Updated: Oct 12
✦ With the fantastic weather that has been on offer, our amazing customers have been filling the nursery with their wonderful smiles and stories. Many are letting us know just how well their garden areas are performing with the onset of the new season.
There certainly seems to be more weather consistency this spring than we have had in the last two or three. Vegetable seedlings are again all the rage with 3 out of 4 people leaving the nursery with at least a punnet of some sort of vegetable. It's also been good to see a lot of younger clientele coming through the yard. Many have young families and are keen to engage with their children in their gardens.
Ornamental Plant Recommendation…
Petunia ‘Night Sky’ (Petunia x hybrida)
Coming into the warmer months of the year there are few plants that colour up the garden quicker than the Petunia. The Petunia has come a long way in recent years with the breeders producing amazing hybrids that have new and fantastic colours with the ability to have regulated growth patterns.
The original seed grown Petunias will always have their place in our annual colour beds as they are quite inexpensive and grow quite rapidly, however with the new hybrids that last longer in the garden, grow in a more even and controlled manner and produce brand new mixed colours, we can now use them together to create the ultimate Petunia garden bed.
One of the new hybrids in particular is Night Sky. I can only imagine the joy the breeder would have had when the first few flowers of this particular variety appeared in their research igloos. The plant has an amazingly rich purple which represents the night sky, it is complemented with flashes of iridescent white spots that truly do look like a starry universe painted onto a flower.
One of the keys with this particular hybrid is its nice, neat and compact growth. It has a short nodal distance on its branching structure which keeps the plant nice and uniform. As with a lot of the new hybrids you can treat it like a perennial plant in the warmer zones and also when grown in protected garden positions. Like all Petunias these new hybrids like fertile, well drained soils. They like a bit of extra water on hot days and grow well and flower regularly when they receive low doses of liquid fertiliser every 2-3 weeks. Create a fantastic display with one of the many Petunia hybrids.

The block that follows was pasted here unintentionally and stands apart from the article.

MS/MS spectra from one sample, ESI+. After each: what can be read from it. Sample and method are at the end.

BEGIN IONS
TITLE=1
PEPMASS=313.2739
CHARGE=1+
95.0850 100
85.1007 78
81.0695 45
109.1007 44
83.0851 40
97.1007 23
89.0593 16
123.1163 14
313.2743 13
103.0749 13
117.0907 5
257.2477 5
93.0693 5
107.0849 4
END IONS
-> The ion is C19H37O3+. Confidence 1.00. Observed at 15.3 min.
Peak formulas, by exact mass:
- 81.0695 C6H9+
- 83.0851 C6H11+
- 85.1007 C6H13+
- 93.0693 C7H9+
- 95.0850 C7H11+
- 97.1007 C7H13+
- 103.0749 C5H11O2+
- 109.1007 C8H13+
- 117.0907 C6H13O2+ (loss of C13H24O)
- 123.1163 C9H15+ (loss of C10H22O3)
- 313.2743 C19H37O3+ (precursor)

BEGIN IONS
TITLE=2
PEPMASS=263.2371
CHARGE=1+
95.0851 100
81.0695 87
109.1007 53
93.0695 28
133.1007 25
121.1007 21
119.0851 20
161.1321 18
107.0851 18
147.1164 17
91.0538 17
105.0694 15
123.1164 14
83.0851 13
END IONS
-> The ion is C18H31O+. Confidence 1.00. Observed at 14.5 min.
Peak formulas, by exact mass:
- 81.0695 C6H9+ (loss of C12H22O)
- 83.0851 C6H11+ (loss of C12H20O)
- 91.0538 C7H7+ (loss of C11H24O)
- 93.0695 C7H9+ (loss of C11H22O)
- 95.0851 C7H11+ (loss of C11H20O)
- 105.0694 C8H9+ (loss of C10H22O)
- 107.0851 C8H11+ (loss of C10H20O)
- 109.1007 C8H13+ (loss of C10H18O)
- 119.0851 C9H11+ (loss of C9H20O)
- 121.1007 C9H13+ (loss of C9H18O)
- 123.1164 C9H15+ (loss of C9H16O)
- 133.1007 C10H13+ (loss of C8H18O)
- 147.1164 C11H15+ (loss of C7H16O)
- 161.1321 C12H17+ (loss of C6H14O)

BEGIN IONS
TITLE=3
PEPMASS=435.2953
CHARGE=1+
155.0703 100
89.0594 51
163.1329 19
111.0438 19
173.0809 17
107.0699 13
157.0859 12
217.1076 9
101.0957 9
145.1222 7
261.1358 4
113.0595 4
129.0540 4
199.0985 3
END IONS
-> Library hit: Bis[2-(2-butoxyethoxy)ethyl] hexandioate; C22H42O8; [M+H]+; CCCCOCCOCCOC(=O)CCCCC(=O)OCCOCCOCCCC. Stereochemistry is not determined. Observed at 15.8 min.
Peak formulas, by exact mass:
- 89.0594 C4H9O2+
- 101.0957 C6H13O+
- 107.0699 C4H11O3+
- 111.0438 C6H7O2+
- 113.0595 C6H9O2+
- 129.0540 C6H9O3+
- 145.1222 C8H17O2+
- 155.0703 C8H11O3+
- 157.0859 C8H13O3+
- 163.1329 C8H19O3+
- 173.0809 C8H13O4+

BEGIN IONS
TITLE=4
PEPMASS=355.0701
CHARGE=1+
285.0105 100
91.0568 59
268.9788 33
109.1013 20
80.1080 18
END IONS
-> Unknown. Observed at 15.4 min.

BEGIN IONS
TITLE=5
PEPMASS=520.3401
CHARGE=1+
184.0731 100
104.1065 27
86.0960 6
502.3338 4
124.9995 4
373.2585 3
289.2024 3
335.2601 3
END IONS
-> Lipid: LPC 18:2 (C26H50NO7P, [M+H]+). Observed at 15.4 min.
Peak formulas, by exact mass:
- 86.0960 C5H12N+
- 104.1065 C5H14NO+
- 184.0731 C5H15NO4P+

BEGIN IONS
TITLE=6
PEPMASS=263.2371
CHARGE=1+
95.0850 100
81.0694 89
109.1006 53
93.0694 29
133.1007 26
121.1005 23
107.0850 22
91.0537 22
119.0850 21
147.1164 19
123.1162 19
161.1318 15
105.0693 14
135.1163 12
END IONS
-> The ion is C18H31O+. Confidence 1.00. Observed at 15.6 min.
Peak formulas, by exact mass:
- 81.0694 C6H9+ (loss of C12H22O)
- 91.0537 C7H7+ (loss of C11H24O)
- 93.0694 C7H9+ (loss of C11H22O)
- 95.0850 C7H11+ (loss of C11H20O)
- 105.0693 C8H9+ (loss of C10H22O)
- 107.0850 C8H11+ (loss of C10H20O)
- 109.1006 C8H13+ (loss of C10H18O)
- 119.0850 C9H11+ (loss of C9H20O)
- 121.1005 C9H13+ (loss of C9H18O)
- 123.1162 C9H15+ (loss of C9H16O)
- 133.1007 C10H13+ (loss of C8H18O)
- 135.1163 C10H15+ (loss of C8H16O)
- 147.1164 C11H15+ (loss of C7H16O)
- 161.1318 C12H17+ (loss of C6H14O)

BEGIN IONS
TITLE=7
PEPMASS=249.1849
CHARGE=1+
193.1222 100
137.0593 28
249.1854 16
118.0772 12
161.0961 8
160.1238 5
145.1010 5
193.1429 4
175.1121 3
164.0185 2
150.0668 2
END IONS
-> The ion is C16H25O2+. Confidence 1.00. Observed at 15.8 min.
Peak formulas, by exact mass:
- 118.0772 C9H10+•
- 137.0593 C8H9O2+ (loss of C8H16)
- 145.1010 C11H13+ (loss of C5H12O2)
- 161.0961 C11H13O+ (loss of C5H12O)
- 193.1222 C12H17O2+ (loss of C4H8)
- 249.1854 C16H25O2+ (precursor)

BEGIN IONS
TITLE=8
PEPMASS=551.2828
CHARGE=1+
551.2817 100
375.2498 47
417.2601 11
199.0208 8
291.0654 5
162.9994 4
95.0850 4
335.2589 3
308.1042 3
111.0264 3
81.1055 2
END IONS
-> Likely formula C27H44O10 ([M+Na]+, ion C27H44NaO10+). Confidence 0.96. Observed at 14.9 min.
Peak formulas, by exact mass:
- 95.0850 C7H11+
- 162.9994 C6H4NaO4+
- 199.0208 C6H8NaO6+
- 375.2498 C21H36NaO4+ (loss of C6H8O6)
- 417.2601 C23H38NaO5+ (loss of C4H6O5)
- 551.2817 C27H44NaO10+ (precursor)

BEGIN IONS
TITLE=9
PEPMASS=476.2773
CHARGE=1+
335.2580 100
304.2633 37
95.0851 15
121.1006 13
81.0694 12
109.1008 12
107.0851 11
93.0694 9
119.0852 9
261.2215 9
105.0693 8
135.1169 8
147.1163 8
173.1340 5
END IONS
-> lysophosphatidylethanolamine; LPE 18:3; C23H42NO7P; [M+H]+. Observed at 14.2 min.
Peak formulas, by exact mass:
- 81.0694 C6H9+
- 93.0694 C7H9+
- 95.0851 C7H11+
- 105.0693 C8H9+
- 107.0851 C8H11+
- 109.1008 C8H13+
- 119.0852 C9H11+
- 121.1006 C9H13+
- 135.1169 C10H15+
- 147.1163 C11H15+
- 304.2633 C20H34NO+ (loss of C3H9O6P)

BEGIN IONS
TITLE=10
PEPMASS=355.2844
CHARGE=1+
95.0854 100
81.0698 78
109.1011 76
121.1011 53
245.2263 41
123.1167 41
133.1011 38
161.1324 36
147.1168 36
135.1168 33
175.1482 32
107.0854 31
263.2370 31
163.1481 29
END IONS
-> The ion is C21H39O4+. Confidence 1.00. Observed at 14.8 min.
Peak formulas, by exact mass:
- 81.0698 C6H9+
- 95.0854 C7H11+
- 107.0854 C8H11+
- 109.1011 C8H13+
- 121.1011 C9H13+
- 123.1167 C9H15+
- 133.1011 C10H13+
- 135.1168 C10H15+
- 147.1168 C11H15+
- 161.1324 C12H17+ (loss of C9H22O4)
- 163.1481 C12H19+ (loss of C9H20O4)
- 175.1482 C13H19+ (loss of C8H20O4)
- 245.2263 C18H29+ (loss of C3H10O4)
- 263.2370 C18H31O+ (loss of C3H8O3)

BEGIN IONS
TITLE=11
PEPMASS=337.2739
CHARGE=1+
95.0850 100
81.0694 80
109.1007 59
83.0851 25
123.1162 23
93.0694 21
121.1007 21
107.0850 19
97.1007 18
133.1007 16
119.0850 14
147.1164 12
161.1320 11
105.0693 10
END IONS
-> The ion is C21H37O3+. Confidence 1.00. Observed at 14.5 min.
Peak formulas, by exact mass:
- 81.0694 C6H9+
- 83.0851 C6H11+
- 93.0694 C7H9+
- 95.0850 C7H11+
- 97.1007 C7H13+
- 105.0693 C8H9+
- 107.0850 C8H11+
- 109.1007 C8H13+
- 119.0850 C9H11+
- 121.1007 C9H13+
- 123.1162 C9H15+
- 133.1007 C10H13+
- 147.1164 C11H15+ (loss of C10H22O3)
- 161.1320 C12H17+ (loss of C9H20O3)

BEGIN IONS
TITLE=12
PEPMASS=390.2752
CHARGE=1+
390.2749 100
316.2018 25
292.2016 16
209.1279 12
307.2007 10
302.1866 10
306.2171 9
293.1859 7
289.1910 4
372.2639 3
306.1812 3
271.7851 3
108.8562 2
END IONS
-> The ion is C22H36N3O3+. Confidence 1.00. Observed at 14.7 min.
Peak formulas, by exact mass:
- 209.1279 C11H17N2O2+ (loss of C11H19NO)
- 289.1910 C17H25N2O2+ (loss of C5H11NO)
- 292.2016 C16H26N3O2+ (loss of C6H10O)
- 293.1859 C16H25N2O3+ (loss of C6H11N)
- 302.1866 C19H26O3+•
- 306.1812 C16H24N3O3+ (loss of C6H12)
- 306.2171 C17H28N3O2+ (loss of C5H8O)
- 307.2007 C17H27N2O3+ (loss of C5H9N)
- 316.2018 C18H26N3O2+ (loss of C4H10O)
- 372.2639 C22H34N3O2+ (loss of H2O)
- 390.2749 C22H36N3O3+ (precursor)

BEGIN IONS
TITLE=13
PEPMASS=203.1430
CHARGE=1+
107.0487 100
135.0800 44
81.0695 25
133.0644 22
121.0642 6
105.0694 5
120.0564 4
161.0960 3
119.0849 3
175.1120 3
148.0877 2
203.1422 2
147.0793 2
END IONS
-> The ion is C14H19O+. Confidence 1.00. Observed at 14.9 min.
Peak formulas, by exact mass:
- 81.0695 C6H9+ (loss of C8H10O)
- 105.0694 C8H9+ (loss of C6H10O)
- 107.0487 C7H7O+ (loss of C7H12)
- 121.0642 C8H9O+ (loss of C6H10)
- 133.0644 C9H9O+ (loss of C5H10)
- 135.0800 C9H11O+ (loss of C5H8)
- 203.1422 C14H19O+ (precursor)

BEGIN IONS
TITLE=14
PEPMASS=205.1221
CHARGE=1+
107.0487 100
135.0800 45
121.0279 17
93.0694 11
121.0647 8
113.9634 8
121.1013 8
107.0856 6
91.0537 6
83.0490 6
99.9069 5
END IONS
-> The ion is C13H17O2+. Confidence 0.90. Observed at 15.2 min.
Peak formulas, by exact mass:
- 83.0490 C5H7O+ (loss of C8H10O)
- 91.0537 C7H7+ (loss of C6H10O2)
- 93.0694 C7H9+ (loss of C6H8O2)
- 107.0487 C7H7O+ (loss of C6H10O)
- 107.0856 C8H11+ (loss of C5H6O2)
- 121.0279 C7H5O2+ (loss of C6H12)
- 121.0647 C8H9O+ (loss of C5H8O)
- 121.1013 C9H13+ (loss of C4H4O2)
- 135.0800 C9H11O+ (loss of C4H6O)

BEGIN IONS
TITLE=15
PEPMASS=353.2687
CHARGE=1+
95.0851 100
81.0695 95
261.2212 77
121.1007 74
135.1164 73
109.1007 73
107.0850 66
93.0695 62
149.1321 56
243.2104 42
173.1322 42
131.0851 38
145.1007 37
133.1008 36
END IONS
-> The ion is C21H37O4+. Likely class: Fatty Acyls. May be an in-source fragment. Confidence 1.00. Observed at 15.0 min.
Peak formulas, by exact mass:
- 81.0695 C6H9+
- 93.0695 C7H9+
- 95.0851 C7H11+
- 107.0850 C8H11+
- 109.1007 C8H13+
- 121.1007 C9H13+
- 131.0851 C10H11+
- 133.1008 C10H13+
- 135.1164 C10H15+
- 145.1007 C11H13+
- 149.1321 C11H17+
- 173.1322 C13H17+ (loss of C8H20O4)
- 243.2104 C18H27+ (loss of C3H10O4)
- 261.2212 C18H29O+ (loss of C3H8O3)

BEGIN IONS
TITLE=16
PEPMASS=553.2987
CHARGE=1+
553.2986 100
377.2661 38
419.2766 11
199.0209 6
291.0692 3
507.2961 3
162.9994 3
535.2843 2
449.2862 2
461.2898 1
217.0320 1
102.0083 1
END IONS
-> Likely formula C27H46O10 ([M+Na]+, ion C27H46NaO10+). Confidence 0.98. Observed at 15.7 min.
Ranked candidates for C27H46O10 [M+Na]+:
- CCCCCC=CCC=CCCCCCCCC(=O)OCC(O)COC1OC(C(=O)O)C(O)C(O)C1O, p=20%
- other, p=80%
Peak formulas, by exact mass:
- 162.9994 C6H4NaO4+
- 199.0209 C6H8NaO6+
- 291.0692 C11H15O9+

Culinary Herb Recommendation…
Sage (Salvia officinalis)
The soft blue tones provided by the leaves of the sage plant offer more than just a culinary addition to cooking. The flowers of the plant are remarkable at attracting bees to your garden and the oils produced by the roots of the plant can help reduce the negative insects that come into our gardens. The plant itself thrives on the warm weather and lots of sun. It does best in rich loamy soils with good drainage. Fertilise regularly with a high nitrogen liquid fertiliser and lightly prune from time to time to encourage the plant to stop getting too ‘leggy’.
Alternatively, you can grow the plant in a slightly tall pot and allow the weight of the small branches to pull the plant over the edges and lightly cascade. One important tip when transplanting your small punnet of sage is to water it well prior to removing it from the punnet. Sage can be quite a sensitive plant at this stage and by doing this you will be protecting the root system of the plant and preventing it from drying out. Culinary wise the herb is used in a host of European cuisines. It has a very strong flavour, hence it is best used in small amounts to not overpower the dish. No herb garden is complete until you have the subtle colour and texture of sage in amongst your other plants.
Fruit tree recommendation…
White Mulberry (Morus alba)
If you have a little bit of space to grow a small tree, the white mulberry is worth considering. Unlike its cousin the black mulberry, this particular variety won’t stain your clothes or the clothesline. While I personally have great memories as a child throwing the red staining berries at my brothers and sisters across the backyard, I do now see the beauty of the non-staining variety. The white variety also has a much sweeter flavour compared to the tangy acid flavour of its counterpart. The tree itself has the potential to reach 10 metres, however being a deciduous tree it is quite easy to manage with pruning in the winter. You can keep the plant consistently around the 4 to 5 metre mark for the majority of its lifespan.
While the tree does best in full sun (it creates shade!), it is surprising how it will adapt and perform well in a part shade area. It is a plant that is very tolerant in a range of soils. The only soil type that it will not do well in is a full sedge area. This is an area that is constantly wet all the time. The young trees will require monthly fertiliser to get them established, once established they will only require a good all-purpose fertiliser once a year. The leaves are of course the diet for silkworms, so these trees are great if you have kids who are doing the whole ‘grubs and shoebox’ thing. The fruit is used in cooking as many berries are but their best flavour can be found when they are eaten fresh off the tree. Track one down at your local nursery and enjoy their sweet flavour.